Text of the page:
Inception Sciences, the discovery-stage biotech firm-slash-incubator created from the ground up to spin out assets in a buyer-friendly manner, has its first pharma partner.
The San Diego firm has created a spin-off dubbed Inception 3 that will house a technology platform from Stanford University and develop drugs to treat permanent hearing loss. Roche is the partner, pledging R&D funds via undisclosed milestones in exchange for an option to acquire the company when Inception files its IND package for the first lead compound.
If you're wondering what happened to Inception 1 and 2, they were announced when Inception was unveiled in the summer of 2011 with general therapeutic areas of focus, one neurology, one oncology. But to date there's been no word of their products, programs, or outside partners.
Inception itself came from the aftermath of Bristol-Myers Squibb's acquisition of Amira Pharmaceuticals, a lucrative but complicated affair that saw BMS extract Amira's lead candidate for idiopathic pulmonary fibrosis, plus a preclinical program, for $325 million in upfront cash. BMS did not take hold of other Amira assets, however, and spinning them into separate entities was a headache. So Amira CEO Peppi Prasit and Versant partner Brad Bolzon formed Inception in anticipation of Prasit's team, once a drug-hunting unit at Merck, remaining similarly productive.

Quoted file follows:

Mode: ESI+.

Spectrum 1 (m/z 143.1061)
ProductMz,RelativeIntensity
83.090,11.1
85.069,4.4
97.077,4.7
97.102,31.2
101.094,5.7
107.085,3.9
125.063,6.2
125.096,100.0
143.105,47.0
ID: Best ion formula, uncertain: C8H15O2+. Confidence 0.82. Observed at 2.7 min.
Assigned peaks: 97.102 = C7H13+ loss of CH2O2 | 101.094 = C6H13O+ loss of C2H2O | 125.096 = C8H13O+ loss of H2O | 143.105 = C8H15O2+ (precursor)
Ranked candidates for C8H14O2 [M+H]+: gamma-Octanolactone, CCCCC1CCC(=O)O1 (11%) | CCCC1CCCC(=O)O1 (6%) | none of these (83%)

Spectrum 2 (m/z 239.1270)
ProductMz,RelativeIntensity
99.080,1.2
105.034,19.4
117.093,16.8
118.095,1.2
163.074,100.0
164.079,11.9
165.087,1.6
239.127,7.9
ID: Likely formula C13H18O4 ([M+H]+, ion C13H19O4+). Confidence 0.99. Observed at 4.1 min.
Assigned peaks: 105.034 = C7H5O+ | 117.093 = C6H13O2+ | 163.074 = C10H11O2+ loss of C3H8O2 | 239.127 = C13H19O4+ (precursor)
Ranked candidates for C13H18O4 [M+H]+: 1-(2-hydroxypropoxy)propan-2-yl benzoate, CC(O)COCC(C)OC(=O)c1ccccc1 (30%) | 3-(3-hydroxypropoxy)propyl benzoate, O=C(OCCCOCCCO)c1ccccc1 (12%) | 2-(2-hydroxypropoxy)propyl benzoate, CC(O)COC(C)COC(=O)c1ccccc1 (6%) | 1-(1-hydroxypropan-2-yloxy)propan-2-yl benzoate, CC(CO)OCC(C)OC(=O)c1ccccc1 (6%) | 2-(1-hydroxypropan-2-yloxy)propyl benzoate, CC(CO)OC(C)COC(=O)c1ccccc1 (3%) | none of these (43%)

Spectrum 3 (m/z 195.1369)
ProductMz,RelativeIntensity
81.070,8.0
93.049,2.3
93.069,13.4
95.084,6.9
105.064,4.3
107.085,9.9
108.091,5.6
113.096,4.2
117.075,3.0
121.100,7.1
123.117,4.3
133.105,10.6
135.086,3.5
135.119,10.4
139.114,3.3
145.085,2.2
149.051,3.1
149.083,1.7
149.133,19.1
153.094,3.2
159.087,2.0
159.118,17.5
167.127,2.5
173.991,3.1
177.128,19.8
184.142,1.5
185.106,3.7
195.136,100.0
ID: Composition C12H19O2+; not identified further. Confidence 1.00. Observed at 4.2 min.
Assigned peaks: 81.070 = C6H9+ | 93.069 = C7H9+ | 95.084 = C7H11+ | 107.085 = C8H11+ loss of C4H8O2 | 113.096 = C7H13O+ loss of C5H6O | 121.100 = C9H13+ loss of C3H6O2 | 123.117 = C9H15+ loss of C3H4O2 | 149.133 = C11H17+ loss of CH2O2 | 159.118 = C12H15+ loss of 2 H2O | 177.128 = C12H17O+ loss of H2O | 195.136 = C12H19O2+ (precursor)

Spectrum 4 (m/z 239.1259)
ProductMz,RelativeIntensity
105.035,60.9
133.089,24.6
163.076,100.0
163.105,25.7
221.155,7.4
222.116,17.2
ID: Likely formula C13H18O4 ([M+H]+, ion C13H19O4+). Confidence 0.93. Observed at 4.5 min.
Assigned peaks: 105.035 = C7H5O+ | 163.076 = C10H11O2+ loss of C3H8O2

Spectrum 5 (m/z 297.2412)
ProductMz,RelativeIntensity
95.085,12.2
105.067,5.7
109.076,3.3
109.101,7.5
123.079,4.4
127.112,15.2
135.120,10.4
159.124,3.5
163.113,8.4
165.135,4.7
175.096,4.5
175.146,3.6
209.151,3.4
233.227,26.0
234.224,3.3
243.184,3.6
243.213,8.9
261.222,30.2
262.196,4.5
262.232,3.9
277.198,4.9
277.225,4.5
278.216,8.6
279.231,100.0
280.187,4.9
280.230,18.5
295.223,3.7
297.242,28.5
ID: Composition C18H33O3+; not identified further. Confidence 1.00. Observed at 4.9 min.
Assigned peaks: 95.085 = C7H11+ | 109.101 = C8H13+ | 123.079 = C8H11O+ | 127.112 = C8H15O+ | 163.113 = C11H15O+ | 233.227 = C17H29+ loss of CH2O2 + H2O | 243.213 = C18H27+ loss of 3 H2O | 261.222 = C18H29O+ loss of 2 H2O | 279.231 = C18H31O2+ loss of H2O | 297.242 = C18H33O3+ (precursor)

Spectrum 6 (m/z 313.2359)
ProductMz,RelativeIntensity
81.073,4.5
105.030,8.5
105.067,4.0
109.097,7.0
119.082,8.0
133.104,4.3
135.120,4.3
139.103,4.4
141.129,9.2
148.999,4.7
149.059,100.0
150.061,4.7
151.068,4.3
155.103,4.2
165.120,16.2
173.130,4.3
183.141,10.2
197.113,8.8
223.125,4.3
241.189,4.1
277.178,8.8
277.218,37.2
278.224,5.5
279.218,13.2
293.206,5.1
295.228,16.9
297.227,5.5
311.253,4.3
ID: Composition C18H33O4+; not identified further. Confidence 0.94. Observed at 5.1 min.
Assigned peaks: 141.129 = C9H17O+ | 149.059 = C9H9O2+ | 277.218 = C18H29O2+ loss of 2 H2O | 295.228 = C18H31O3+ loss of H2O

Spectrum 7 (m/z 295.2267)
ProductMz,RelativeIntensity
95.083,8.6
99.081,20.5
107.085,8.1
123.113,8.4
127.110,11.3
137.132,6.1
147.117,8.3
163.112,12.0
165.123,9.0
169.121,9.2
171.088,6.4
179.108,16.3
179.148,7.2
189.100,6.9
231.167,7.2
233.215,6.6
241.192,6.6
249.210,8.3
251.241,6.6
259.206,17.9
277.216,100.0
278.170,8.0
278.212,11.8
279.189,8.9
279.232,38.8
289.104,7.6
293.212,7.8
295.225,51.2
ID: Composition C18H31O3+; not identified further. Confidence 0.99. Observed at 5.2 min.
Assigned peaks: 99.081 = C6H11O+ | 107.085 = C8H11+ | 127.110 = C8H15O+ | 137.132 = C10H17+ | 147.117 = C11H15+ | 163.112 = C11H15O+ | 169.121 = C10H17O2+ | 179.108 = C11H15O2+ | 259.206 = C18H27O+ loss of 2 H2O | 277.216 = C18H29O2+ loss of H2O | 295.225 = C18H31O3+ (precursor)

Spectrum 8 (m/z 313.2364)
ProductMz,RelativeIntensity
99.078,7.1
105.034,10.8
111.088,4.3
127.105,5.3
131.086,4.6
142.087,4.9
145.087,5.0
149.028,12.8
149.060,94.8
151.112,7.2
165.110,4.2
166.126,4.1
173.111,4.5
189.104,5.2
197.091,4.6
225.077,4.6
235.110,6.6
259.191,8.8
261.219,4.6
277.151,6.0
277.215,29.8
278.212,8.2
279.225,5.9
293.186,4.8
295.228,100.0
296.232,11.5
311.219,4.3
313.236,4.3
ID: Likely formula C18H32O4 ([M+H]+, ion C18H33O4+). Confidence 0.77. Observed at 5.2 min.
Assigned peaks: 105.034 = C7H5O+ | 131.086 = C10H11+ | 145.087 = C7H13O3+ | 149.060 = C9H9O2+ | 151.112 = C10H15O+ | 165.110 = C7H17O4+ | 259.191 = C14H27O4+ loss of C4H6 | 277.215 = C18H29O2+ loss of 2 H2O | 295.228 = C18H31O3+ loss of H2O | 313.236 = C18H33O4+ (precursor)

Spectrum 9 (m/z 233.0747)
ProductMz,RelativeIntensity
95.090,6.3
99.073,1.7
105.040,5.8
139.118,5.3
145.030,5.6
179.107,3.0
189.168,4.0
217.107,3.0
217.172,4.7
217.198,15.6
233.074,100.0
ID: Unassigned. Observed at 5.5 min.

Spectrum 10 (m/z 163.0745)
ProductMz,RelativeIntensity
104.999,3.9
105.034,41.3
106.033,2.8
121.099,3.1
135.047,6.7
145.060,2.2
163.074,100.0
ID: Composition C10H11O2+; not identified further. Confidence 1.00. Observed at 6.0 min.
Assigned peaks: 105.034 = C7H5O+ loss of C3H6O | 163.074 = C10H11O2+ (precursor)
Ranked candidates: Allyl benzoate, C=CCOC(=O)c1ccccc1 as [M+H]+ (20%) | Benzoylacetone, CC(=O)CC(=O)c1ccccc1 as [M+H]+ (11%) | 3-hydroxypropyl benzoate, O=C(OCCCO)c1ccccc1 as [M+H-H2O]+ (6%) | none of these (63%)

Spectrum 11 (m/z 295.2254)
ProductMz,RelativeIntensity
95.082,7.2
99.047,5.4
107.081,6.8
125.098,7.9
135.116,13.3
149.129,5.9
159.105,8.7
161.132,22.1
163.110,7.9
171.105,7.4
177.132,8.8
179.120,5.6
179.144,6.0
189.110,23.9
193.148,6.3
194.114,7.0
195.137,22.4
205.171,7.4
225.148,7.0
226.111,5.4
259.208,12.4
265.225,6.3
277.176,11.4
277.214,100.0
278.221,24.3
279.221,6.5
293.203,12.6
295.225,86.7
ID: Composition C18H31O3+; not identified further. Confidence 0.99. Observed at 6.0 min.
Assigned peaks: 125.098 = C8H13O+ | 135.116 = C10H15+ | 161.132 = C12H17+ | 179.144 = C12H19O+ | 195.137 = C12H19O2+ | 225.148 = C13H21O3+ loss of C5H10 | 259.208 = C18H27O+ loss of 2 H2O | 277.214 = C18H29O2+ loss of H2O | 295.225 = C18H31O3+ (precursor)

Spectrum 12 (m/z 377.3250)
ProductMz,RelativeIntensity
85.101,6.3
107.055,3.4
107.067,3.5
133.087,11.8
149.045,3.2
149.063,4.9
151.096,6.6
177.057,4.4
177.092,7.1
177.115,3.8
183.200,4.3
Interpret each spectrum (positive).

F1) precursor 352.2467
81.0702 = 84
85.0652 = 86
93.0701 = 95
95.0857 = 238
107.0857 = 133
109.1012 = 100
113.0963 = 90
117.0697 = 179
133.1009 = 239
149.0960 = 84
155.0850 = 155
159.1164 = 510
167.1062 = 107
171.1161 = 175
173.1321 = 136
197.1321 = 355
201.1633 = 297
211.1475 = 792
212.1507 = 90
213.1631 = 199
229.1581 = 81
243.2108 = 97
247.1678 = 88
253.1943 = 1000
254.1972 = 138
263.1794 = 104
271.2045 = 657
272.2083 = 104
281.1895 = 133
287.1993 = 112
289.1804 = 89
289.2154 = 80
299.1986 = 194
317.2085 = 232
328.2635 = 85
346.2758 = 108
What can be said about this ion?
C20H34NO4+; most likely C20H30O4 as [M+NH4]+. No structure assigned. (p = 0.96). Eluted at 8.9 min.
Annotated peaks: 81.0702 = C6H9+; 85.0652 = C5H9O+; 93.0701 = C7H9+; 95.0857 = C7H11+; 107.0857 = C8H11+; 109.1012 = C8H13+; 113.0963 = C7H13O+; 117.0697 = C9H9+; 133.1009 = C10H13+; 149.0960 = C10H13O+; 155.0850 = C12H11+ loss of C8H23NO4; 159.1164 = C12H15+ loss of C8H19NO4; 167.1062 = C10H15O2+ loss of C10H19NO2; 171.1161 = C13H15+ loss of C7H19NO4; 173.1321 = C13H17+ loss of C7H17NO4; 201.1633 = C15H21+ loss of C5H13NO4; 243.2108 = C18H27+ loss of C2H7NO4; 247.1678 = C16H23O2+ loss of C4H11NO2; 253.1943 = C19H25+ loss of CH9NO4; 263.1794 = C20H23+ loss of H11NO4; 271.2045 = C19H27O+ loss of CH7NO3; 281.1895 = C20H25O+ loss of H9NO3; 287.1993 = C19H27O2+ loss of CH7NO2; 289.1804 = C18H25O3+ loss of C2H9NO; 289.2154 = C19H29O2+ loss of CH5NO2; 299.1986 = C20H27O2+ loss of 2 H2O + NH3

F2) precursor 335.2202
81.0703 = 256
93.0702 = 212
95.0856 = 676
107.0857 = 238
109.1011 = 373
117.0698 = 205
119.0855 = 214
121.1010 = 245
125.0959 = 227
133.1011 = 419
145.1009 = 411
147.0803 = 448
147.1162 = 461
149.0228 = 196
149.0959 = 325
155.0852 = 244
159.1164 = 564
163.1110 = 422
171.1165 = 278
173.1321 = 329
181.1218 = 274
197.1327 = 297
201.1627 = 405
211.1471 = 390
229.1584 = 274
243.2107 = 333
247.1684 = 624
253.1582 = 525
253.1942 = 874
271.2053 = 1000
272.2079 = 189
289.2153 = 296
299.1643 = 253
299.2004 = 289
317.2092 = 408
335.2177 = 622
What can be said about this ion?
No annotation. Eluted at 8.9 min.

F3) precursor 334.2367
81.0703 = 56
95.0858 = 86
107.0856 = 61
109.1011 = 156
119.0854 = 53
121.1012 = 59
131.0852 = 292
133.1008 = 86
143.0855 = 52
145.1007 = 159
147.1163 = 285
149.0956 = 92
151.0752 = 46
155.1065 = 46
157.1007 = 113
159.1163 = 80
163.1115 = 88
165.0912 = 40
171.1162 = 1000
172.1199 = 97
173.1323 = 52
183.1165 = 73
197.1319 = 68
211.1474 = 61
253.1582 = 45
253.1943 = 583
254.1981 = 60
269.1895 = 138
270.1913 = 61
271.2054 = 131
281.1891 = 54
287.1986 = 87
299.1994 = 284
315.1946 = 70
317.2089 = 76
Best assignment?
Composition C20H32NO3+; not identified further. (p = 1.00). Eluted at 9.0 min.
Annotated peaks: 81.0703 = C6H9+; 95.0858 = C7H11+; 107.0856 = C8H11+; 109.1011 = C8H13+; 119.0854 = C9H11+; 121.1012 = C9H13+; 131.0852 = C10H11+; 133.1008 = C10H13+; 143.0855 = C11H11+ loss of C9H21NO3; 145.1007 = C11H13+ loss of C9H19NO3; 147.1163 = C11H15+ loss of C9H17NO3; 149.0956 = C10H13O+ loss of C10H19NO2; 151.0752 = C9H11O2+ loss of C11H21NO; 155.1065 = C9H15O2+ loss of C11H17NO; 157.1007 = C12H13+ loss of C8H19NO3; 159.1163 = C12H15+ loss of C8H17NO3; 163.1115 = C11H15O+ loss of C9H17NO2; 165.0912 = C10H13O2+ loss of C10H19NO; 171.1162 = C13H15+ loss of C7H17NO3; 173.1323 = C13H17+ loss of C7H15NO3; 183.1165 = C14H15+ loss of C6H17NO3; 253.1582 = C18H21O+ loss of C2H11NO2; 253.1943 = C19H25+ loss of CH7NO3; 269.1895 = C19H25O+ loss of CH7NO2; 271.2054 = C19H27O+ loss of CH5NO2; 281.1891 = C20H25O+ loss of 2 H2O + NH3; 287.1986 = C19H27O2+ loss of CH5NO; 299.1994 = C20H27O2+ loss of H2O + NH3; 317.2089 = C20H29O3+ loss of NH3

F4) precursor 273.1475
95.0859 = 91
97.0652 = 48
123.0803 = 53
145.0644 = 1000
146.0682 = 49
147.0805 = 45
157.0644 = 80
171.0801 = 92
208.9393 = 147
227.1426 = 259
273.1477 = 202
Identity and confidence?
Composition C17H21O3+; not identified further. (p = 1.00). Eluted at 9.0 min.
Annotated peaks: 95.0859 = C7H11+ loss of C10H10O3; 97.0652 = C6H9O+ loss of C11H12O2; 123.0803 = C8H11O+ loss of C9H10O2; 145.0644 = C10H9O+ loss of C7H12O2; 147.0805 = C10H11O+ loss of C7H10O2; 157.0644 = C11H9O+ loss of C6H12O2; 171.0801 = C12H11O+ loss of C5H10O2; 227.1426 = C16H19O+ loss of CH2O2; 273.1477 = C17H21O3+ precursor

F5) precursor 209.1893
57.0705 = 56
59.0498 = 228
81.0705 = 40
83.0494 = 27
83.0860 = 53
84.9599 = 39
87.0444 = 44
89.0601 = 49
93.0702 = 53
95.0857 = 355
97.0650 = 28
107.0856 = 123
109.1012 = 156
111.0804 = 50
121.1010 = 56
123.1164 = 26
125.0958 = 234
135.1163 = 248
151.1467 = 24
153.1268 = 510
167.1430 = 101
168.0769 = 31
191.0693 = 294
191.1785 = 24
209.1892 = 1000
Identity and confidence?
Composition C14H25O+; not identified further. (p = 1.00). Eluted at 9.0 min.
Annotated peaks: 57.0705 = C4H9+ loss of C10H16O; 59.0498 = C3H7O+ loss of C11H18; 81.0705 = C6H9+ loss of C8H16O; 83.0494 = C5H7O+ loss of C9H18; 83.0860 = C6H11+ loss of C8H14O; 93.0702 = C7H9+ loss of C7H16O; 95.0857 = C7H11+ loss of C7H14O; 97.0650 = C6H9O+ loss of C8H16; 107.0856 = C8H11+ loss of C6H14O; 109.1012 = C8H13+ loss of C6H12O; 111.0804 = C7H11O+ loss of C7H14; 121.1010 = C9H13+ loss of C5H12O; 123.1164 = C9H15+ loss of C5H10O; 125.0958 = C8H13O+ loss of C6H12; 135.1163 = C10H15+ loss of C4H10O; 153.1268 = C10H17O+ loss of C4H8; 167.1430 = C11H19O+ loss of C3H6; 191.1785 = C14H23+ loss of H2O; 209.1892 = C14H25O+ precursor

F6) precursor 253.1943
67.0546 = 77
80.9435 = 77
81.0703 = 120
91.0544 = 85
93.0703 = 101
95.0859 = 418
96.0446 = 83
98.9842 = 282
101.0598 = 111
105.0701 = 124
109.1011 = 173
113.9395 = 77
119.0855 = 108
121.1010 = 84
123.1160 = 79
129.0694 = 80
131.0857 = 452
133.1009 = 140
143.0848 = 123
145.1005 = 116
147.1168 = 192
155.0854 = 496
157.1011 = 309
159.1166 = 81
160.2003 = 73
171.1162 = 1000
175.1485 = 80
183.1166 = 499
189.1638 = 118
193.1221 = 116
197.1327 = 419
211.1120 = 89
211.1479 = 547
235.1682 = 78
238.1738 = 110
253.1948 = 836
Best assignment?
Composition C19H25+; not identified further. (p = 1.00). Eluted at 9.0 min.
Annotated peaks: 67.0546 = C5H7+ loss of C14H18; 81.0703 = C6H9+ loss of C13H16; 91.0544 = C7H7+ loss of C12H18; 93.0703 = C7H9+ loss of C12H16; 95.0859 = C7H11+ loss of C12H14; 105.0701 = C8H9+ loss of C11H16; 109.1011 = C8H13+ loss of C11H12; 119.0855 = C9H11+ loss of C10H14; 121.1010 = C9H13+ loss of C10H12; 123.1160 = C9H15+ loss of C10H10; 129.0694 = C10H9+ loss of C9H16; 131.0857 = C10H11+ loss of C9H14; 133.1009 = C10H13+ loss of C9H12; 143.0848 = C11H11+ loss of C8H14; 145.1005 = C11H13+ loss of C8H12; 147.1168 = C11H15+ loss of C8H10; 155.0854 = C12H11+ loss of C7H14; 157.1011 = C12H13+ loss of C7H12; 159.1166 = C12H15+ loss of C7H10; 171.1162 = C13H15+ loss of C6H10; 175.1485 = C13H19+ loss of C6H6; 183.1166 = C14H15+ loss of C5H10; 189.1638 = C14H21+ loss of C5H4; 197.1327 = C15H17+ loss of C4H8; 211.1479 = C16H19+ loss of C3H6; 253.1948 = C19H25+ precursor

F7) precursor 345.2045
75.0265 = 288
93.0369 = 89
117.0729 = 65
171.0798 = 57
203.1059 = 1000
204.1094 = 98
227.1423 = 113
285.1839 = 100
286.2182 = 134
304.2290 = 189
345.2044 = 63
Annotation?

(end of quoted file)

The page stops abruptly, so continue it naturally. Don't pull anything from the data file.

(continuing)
In addition to the little Inceptions potentially housing the fruits of labor from Inception's drug hunting team, the company has also created a "build to buy" strategy, according to chief business officer Clare Ozawa. The idea is to hitch a program early to a potential acquirer with prearranged options. Versant has already accomplished the trick outside of the Inception structure with Quanticel Pharmaceuticals, also a Stanford spinout (unrelated to the hearing-loss program). After a long incubation, Versant brought Quanticel out of stealth in 2011 with Celgene on board.
The Roche deal for Inception 3 was revealed Wednesday in unusual fashion, in an "advertorial" article penned by Roche touting its neurology partnering program in the October 10 issue of Nature. Ozawa confirmed the deal but declined to comment further. Our "Pink Sheet" colleagues will have more details later today, so stay tuned. -- Alex Lash